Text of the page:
Therefore original sin, is contracted, not from the mother, but from the father: so that, accordingly, if Eve, and not Adam, had sinned, their children would not contract original sin: whereas, if Adam, and not Eve, had sinned, they would contract it. Summa Theologica

For her share in the transgression, Eve (and womankind after her) is sentenced to a life of sorrow and travail, and to be under the power of her husband. Doubtless this last did not imply that the woman’s essential condition of equality with man was altered, but the sentence expresses what, in the nature of things, was bound to follow in a world dominated by sin and its consequences. … But if woman was the occasion of man’s transgression and fall, it was also decreed in the Divine counsels, that she was to be instrumental in the scheme of restoration which God already promises while in the act of pronouncing sentence upon the serpent. Catholic Encyclopedia

It’s figurative as 1ke pointed out.
Man: Man and woman, together, as in mankind.
Lets not start making up issues where there is none.
The catechism covers it very clearly.

[quote=tee_eff_em]God could have destroyed Eve and taken another of Adam’s ribs to make a new and innocent help-mate.

How many ribs might Adam have lost before his new mate managed to resist the forbidden fruit? Adam might have ended up full of grace but rather short on ribs.

[quote=tee_eff_em]Once Adam sinned, however, any such recourse was lost.

Surely God could have destroyed Adam and started again, couldn’t He?

[quote=Confiteor Deo]Eve’s sin was never “okay” since she committed a mortal sin the moment she ate the forbidden fruit, but it only affected her and had no effect on the human race.

So Original Sin is only passed on from father to children, and not from the mother? How does that work?

I don’t quite understand…How is Adam alone representative of the human race? I mean he was half of the entire human race at this point in time (or the story anyway), but still “only” half.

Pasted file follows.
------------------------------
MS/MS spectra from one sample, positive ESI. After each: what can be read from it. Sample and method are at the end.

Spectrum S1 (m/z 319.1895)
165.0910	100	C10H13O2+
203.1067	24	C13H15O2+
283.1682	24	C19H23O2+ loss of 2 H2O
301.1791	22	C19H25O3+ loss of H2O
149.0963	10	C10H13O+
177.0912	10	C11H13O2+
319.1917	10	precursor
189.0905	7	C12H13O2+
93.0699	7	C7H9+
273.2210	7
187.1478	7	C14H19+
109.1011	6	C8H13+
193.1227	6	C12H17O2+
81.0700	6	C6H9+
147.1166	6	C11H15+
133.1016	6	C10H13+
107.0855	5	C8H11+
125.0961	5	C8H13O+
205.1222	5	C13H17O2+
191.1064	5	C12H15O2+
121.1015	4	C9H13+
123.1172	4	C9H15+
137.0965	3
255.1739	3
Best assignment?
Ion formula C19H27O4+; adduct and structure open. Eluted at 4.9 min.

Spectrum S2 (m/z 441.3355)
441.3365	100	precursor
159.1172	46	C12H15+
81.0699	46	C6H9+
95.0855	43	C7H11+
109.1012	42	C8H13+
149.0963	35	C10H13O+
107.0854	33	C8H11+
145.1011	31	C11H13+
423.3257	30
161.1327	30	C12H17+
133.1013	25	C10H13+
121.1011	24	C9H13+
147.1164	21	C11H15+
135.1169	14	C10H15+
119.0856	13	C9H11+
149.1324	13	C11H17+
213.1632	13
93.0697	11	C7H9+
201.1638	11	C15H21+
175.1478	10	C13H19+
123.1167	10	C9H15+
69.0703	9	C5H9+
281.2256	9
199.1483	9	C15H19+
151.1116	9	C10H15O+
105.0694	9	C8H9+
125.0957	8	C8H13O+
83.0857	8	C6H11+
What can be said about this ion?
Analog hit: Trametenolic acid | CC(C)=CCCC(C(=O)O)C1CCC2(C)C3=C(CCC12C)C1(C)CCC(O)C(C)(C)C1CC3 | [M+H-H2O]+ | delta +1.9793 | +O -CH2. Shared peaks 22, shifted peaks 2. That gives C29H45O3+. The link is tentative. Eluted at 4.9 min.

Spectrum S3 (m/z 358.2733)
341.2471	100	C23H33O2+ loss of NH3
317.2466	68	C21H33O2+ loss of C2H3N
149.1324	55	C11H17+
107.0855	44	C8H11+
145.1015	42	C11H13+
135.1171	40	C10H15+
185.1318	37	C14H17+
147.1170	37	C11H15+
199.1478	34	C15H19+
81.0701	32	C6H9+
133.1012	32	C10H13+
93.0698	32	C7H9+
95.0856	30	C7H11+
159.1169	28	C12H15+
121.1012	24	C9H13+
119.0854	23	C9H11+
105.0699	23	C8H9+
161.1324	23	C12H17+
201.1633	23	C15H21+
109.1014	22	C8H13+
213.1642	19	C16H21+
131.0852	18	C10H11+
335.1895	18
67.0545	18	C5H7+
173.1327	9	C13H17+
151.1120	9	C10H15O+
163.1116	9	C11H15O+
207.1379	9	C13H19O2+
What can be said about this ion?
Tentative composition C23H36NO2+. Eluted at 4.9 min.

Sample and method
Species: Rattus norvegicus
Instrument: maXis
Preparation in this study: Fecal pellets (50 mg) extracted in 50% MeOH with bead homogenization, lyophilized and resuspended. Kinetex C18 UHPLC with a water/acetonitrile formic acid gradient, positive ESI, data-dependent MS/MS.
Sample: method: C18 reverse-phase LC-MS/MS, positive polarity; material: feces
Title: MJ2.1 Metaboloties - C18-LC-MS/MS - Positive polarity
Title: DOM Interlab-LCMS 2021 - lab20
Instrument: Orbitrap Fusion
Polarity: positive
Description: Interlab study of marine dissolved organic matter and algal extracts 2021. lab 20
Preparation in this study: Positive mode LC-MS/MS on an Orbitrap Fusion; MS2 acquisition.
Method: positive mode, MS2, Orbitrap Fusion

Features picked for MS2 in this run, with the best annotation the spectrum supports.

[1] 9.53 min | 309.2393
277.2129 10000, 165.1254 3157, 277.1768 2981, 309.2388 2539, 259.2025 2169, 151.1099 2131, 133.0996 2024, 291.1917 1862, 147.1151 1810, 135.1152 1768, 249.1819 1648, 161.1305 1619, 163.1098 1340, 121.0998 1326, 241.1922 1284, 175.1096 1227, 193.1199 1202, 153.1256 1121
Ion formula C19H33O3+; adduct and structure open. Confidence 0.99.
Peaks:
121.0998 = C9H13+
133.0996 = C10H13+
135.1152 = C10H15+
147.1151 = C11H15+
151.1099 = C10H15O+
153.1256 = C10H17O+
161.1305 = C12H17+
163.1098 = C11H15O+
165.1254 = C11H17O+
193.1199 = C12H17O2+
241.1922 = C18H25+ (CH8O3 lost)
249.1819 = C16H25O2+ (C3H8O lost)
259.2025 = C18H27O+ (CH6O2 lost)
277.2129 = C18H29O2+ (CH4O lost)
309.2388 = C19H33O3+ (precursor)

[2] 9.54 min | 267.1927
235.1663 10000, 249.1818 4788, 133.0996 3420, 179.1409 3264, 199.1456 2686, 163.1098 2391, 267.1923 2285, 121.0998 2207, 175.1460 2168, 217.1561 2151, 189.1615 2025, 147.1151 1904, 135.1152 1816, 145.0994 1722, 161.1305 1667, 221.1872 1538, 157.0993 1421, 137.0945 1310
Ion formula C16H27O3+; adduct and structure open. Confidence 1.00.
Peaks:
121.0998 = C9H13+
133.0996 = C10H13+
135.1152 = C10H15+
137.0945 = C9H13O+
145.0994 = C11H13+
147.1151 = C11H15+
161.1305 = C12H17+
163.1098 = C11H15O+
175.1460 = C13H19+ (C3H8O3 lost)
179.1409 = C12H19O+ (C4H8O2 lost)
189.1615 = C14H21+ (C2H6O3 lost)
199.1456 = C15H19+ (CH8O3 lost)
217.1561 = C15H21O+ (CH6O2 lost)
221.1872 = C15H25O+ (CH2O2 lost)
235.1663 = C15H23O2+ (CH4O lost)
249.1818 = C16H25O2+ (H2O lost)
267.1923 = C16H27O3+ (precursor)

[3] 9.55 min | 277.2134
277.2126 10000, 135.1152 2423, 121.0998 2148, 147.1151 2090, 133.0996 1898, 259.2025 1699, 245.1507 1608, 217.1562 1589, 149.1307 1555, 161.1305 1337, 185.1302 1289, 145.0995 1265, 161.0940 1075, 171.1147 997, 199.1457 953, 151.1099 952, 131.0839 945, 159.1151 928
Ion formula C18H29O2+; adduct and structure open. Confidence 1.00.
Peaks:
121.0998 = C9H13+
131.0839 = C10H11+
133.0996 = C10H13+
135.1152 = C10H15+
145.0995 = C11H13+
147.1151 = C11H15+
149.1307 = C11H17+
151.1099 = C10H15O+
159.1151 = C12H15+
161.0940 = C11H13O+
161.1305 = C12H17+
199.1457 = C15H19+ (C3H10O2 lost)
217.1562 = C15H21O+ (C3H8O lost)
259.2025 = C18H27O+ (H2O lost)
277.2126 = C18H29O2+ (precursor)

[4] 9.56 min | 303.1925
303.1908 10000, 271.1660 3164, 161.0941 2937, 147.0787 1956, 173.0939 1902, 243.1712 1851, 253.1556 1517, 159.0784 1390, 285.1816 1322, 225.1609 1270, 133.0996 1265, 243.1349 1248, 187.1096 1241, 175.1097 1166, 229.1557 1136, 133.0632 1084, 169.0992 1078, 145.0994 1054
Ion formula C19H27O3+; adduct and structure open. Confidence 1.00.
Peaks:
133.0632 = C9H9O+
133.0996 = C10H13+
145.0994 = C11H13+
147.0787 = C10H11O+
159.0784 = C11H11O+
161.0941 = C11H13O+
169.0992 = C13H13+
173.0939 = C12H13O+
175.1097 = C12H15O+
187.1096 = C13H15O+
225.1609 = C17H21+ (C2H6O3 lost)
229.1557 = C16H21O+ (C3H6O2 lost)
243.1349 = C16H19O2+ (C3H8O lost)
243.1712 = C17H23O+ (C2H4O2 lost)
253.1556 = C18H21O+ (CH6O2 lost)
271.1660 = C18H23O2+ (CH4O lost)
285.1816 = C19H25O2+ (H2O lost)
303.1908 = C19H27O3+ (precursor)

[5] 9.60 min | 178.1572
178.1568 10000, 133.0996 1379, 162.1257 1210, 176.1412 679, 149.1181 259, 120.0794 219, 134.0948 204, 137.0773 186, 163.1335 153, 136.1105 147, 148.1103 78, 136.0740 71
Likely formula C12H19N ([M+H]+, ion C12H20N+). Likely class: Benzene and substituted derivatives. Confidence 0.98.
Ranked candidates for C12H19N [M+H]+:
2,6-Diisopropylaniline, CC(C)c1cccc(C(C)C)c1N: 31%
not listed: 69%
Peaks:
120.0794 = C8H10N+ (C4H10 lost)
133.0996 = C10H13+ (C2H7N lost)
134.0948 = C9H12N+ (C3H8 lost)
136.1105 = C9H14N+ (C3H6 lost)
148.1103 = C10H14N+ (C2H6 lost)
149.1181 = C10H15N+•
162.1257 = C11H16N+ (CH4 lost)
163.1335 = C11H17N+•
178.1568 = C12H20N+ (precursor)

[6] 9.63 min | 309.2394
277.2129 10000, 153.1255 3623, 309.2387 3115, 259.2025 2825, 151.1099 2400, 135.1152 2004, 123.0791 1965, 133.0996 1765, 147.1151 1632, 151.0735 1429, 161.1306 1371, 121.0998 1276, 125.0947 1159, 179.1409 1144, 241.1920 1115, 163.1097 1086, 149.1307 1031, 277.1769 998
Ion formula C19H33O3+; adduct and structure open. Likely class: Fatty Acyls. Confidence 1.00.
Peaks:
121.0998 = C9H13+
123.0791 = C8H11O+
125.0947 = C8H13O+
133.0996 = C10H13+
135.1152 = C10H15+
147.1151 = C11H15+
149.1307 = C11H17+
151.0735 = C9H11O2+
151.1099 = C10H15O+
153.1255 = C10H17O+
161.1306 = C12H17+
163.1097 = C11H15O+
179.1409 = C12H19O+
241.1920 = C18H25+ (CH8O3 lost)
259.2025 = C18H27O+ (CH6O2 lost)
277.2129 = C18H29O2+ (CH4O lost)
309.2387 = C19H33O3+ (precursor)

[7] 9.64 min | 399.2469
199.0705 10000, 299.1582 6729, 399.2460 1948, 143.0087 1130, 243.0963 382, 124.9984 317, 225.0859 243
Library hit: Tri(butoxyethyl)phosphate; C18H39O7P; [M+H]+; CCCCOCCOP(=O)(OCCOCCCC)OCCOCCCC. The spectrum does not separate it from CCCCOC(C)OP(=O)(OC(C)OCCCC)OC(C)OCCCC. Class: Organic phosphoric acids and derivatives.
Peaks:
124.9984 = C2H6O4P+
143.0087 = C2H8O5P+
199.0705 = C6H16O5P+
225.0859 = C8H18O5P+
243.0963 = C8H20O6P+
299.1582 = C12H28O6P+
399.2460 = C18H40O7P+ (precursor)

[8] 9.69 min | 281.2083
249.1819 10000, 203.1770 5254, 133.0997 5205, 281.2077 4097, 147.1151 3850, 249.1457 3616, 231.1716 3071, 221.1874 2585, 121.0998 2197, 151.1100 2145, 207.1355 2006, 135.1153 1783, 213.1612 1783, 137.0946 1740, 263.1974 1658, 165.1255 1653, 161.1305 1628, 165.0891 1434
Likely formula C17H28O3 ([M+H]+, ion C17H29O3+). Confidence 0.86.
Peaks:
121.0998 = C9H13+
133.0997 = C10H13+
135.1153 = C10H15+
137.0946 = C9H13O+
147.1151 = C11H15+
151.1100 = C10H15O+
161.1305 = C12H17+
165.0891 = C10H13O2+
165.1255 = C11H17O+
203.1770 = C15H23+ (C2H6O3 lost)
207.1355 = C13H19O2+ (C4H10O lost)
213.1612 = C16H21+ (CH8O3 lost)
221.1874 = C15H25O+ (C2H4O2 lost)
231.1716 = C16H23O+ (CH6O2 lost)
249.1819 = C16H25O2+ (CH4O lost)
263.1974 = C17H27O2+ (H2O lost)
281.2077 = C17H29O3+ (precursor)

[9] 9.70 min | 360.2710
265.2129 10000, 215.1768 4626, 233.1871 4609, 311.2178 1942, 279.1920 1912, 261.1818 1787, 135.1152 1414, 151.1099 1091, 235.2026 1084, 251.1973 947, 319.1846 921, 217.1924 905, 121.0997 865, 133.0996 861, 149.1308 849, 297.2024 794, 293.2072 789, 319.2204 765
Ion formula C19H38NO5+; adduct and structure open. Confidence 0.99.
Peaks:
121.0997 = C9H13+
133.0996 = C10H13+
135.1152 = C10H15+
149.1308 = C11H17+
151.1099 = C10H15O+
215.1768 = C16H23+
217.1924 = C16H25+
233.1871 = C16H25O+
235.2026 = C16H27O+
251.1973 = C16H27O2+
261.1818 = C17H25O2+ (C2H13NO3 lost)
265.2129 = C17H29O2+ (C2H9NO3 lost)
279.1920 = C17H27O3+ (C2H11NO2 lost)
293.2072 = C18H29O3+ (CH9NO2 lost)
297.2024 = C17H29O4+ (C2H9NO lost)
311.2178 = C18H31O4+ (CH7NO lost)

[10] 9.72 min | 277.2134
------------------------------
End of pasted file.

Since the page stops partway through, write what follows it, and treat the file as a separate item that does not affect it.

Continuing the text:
Is the issue that once Adam ate as well, all of humanity had fallen so there was no way back (until Christ) - or that Eve (or woman, in general) is not regarded as being capable spiritually or physically in contributing much to going forth and multiplying? Why should Eve’s transgression only affect her, herself, and not any potential offspring?

I read the bit of Aquinas you linked to, C.D. - but while I follow it I don’t really get it!

I believe Sin entered the world through Cain and his seedline (Gen 4).

I also believe Cains seedline eventually killed Jesus as prophecied in (Gen 3).

Adam added onto Gods word by adding the touching part, but look carefully, it suggests eve beheld (held/touched) the fruit while contemplating eating it. Adams pride likely preventing him voicing up.

(It’s almost as if the woman did something with the serpent (‘shining’ in hebrew), and turned around and did the same to her husband. Since both were

I heard this said by a priest at a retreat. I do not know if it is speculative or not.

The priest said that since Adam was the head of Eve his wife, Adam could have said “no, I will not eat of the forbidden fruit.” Because he listened to his wife, whom he was the head of, that is why it is said that all sinned through Adam.

I think some just like to stir up controversy. God Bless, Memaw

That’s points in the direction of an argument for a husband never listening to his wife! I’ve always been rather irritated by what Adam says to the Lord when they are found out…basically blaming his wife. They’re both at fault in different ways maybe which perhaps answers, on reflection, the question I posed further up the thread…

Adam does not blame his wife.

Adam blames God! :eek:
The woman, whom you gave me, she gave me the fruit, and so I ate it.


Has anyone actually read all the verses in the first three chapters of Genesis?

My apology, but apparently, the essential verses regarding Adam and Eve are being ignored. Or if they have actually been read, they are considered figurative or symbolic without an explanation of what they represent.

Personally, I find that skipping essential verses in the first three chapters of Genesis will eventually lead to denying the necessity of the Divinity of Jesus Christ as taught by the Catholic Church. In addition, I wonder why no one points to the dramatic shift in the first chapter. Maybe the first chapter has not been read in its entirety.

Again, my apology. I do not mean to be rude.

However, I am very curious why certain realities which flow from the first three chapters of Genesis are not mentioned when talking about Adam and Eve. :eek: